Greaser (subculture)

Greaser (subculture)

Greasers are a working class youth subculture that originated in the 1950s among young eastern and Southern United States street gangs, and then became popular among other types of people. In the 1950s and early 1960s, these youths were known as hoods. [Marcus, Daniel. "Happy Days and Wonder Years: The Fifties and the Sixties in Contemporary Cultural Politics". New Brunswick: Rutgers University Press, 2004. p. 12.]

Their name came from their greased back hair, which involved combing back hair with wax, gel, creams, tonics or pomade. Other popular greases used were olive oil or petroleum jelly. Some greasers worked at gas stations or shops that repaired cars or motorcycles. The greaser style was imitated by many youths not associated with gangs, as an expression of rebellion. The term "greaser" reappeared in later decades as part of a revival of 1950s popular culture. Films and TV shows that feature the greaser subculture include: "American Graffiti", "Roadracers", "Cry Baby", the "Grease" films, "Happy Days", "The Outsiders", "The Wanderers" and "American Hot Wax".


Common items in a greaser's wardrobe included Sir Guy shirts, white or black T-shirts (often with the sleeves rolled up); white A-shirts (as outerwear); Italian knit shirts; "Daddy-O"-style shirts; black, blue or khaki work jackets, black or brown trenchcoats, Levi denim jackets; leather motorcycle jackets; gray or black waist length Cabretta leather jackets; quilted work jackets; blue or black Levi's 501 or 505 jeans (with the cuffs turned up about four inches); baggy cotton twill work trousers. These were referred to as baggie grays, baggie blues or sandbags. As this became fashion, clothing makers responded with outrageous colors like fluorescent green. Motorcycle boots, such as harness boots and engineer boots; army boots; tapered toe Italian shoes; brothel creeper shoes; cowboy boots; Converse Chuck Taylor All-Stars basketball shoes; bandannas; stingy-brim hats and flat-caps and chain wallets. Tattoos were also very common, particularly for teenage males who wanted to portray a "tough guy look" in a way to be feared and respected. Many greasers would carry an Italian stiletto switch blade as a weapon. Tattooing for greasers became more popular towards the late 1950's (1957 and up) as tattoos became less exclusive at the time and appealed more to hoodlums and punks rather than the selected few that tattoos had been originally associated with.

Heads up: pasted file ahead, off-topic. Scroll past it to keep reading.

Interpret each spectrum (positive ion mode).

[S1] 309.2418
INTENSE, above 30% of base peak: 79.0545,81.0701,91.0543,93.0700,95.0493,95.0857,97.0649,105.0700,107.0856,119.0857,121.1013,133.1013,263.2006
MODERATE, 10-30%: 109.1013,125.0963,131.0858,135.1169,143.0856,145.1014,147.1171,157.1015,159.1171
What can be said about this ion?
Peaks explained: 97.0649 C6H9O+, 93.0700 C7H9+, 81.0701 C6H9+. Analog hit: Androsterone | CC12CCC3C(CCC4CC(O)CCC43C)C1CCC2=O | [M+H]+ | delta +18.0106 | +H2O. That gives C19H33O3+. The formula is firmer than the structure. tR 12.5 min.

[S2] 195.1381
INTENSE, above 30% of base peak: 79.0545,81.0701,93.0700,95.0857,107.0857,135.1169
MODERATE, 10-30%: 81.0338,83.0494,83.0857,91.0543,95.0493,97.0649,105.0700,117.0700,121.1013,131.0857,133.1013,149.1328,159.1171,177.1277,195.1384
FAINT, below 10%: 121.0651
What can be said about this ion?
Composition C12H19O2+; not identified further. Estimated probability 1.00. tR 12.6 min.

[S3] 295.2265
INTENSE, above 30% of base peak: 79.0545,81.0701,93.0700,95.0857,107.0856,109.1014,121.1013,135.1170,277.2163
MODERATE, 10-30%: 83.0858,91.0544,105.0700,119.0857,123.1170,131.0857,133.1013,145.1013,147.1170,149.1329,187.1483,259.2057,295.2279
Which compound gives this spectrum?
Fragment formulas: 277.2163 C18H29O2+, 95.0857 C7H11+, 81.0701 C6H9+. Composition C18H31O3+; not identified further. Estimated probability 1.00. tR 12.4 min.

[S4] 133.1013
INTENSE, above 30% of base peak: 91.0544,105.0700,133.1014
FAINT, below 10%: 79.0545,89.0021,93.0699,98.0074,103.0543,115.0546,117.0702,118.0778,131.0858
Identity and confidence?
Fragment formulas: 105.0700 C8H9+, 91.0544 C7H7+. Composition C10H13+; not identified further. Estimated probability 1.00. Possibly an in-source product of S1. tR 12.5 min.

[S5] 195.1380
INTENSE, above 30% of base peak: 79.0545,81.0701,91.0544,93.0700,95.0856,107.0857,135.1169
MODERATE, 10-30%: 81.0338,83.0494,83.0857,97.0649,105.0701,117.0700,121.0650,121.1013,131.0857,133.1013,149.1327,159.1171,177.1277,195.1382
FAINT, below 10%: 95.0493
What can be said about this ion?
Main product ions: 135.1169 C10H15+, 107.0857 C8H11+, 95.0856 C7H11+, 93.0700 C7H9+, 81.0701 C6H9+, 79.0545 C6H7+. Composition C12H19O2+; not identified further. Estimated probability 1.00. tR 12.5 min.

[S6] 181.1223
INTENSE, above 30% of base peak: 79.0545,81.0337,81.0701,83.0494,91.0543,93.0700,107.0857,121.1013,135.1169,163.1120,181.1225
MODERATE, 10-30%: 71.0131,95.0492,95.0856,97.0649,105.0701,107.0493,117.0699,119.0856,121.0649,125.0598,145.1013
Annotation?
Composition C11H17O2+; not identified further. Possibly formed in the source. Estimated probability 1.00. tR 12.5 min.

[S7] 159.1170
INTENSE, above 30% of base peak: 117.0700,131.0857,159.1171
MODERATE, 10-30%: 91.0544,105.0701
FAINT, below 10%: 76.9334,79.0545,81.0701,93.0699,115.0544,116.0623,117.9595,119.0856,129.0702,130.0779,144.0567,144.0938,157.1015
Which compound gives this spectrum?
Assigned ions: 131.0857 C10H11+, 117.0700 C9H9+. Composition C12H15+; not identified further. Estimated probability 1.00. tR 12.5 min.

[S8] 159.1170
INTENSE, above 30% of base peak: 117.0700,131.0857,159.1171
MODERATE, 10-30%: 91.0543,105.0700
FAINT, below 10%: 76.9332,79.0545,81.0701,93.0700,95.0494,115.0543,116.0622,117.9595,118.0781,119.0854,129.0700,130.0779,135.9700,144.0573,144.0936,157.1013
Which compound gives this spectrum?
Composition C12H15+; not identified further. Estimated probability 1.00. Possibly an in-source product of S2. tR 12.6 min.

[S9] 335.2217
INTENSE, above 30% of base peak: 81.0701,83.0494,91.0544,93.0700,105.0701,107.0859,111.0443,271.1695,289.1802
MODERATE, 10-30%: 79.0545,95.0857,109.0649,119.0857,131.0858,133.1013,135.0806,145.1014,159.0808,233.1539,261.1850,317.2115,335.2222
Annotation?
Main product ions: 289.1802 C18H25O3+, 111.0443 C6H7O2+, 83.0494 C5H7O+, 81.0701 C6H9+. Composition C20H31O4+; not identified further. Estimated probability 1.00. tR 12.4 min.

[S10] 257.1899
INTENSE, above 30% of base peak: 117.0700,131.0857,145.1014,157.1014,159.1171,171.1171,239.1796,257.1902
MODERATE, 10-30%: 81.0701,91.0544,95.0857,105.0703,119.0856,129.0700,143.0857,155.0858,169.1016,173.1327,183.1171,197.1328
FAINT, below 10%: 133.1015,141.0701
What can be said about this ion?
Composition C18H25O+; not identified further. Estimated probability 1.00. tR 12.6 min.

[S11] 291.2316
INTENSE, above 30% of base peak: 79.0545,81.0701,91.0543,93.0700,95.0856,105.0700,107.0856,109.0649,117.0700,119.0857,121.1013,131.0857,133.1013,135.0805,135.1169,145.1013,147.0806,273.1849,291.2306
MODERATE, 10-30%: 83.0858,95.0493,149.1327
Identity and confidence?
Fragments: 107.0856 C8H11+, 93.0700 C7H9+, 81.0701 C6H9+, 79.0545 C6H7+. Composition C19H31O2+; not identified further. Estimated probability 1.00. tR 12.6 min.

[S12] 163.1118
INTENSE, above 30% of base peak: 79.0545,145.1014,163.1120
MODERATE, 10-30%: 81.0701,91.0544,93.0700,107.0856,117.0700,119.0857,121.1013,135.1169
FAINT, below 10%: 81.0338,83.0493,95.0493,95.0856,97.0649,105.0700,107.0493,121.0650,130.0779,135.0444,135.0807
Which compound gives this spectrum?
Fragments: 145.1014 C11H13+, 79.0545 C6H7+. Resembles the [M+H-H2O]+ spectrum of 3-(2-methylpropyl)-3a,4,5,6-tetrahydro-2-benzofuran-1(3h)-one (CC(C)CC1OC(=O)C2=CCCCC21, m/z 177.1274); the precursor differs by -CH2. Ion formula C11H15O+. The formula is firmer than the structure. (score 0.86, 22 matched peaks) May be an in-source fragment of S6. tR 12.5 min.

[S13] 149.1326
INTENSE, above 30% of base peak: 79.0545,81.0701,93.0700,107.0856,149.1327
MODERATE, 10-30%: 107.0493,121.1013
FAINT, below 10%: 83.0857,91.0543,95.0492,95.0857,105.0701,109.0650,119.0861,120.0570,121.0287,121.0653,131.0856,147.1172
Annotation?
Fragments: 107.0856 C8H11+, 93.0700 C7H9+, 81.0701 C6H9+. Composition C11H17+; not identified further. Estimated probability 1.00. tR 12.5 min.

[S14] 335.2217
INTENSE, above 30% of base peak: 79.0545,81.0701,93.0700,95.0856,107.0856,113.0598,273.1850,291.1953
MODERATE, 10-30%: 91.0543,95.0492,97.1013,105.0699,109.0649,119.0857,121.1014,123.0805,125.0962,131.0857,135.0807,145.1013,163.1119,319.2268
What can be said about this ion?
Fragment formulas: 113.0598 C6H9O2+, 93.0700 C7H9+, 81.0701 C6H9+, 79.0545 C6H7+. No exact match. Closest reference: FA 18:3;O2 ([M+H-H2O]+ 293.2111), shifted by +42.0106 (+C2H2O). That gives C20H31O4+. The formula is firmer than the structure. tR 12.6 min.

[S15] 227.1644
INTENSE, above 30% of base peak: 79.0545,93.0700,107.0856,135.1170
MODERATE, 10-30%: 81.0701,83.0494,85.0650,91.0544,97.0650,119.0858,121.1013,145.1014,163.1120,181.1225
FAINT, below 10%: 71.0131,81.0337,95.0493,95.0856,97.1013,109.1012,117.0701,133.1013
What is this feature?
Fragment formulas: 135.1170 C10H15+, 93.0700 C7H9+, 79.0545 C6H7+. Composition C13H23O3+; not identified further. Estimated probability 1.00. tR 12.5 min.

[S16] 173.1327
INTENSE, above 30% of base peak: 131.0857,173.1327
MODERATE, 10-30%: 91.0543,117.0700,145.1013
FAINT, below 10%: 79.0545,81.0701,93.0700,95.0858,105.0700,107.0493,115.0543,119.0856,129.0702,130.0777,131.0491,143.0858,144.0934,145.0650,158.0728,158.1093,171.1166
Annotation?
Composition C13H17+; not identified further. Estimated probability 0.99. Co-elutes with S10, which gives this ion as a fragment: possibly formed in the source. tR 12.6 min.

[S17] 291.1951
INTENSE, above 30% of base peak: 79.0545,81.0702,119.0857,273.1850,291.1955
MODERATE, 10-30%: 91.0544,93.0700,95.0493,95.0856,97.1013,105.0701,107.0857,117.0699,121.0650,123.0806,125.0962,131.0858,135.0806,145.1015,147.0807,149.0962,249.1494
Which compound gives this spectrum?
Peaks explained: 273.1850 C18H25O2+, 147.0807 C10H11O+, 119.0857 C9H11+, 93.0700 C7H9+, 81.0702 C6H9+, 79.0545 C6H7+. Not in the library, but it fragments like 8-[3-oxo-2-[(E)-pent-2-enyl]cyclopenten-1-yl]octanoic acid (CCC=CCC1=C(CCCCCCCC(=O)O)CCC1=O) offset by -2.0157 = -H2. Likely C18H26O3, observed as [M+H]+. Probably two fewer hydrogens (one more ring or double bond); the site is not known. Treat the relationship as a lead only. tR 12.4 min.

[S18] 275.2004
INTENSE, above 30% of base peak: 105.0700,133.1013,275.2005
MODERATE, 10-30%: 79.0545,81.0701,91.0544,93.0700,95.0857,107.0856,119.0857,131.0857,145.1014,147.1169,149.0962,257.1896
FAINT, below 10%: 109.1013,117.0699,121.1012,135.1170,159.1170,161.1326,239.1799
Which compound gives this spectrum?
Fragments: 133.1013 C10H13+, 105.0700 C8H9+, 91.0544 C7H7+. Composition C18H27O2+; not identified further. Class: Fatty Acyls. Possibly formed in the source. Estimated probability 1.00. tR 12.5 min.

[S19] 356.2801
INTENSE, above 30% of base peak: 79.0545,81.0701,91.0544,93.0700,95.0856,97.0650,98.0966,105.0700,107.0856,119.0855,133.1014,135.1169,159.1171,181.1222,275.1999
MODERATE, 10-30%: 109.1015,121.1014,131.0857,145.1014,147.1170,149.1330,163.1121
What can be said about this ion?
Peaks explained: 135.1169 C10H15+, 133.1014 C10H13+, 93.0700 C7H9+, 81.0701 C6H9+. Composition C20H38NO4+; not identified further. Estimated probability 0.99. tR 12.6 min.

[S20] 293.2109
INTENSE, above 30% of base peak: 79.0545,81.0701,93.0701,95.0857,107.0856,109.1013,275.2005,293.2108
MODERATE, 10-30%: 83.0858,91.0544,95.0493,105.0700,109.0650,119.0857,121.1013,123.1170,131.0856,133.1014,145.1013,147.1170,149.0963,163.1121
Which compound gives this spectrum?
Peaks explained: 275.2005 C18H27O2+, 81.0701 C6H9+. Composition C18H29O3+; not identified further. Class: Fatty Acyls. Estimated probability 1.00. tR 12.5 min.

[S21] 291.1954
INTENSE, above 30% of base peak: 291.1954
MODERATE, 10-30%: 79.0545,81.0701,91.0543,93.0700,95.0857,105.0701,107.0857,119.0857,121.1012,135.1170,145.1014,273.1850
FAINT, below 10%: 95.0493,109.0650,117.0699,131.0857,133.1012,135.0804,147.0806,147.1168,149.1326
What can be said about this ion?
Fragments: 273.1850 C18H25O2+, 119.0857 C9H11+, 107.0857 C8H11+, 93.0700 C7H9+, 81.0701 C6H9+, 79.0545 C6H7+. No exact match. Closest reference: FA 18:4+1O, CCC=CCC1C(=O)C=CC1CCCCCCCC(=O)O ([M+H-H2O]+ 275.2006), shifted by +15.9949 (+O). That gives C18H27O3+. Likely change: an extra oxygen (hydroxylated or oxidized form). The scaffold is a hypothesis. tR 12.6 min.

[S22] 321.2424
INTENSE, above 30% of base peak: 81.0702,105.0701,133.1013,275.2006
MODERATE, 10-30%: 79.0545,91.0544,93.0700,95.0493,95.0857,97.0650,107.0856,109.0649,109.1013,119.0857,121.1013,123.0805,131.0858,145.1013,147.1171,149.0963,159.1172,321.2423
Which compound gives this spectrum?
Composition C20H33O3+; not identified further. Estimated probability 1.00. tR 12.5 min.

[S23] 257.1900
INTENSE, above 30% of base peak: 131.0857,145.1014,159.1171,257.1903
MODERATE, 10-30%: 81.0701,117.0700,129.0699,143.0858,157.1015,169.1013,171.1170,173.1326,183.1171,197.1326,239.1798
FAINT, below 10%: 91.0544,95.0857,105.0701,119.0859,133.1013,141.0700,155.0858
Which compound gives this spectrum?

Common hairstyles included the pompadour, the "Duck's Ass" and the more combed-back "Folsom" style. These hairstyles were held in place with generous amounts of hair wax (pomade). Popular brands included Royal Crown, Dax, Black & White and Murray's.


The term greaser reappeared during in the 1970s in the United States, during a revival of 1950s youth culture. One of the first manifestations of this revival was a 1971 American 7 Up television commercial that featured a 1950s greaser saying "Hey remember me? I'm the teen angel." The act Sha Na Na also played a major role.

Movies featuring greasers included "The Lords of Flatbush" (1974), the "Grease" and "Eddie and the Cruisers" film duos, "Cry-Baby" (1990), "Indiana Jones and the Kingdom of the Crystal Skull" (2008), "True Romance" (1993), "Walk The Line" (2005), "American Graffiti" (1973), "Christine" (1983), "Eskimo Limon" (1977), "Flick" (2008), "The Wanderers" (1979), and "The Outsiders" (1983), a more accurate and tragic portrayal, in the lower class, Southern environment that the culture originated in. Greasers also appeared in the "Happy Days" television series (1974-1984).

Andrew Dice Clay dresses and acts like a greaser during his comedy act. Greasers appear as one of the six school cliques in the 2006 Rockstar Vancouver video game Bully. In 2007, World Wrestling Entertainment introduced a tag team on their "SmackDown!" brand featuring greasers Deuce 'n Domino along with their poodle skirt wearing, roller skating, gum popping valet Cherry.

Alternate names

The greaser subculture was largely an American youth phenomenon, but had similar counterparts in other countries. The 1950s and 1960s British equivalent to the greaser was the rocker, who evolved from the Teddy Boys and Ton-Up Boys. In the United Kingdom, the term greaser only came into use in the 1970s, when Hells Angels and hippie bikers became prevalent. Members of rival subcultures in the UK, such as skinheads, sometimes referred to greasers simply as "grease."

*Australia and New Zealand - "Bodgie" (female equivalent was "Widgie")
*Sweden - "Raggare"
*Norway - "Rånere"
*South Africa - "Ducktails"
*France - "Blousons Noirs" ("black jackets"}
*The Netherlands - "Nozems" or the Amsterdam variant "Dijkers"
*Ireland - "Nadsacks" from the Gaelic "Gnad", meaning grease or oil
*Germany, Austria and Switzerland) - "Halbstarke" or "Rocker"
*Rhode Island - "Mondos"

See also

*Almighty Gaylords
*Hot Rod
*Leather jacket
*Mods and Rockers
*Motorcycle club
*The Outsiders
*Rock and roll
*Rocker jacket
*Rocker (subculture) - The British counterpart to the greaser


External links

* [ Chicago Greasers]
* [ Stone Greasers]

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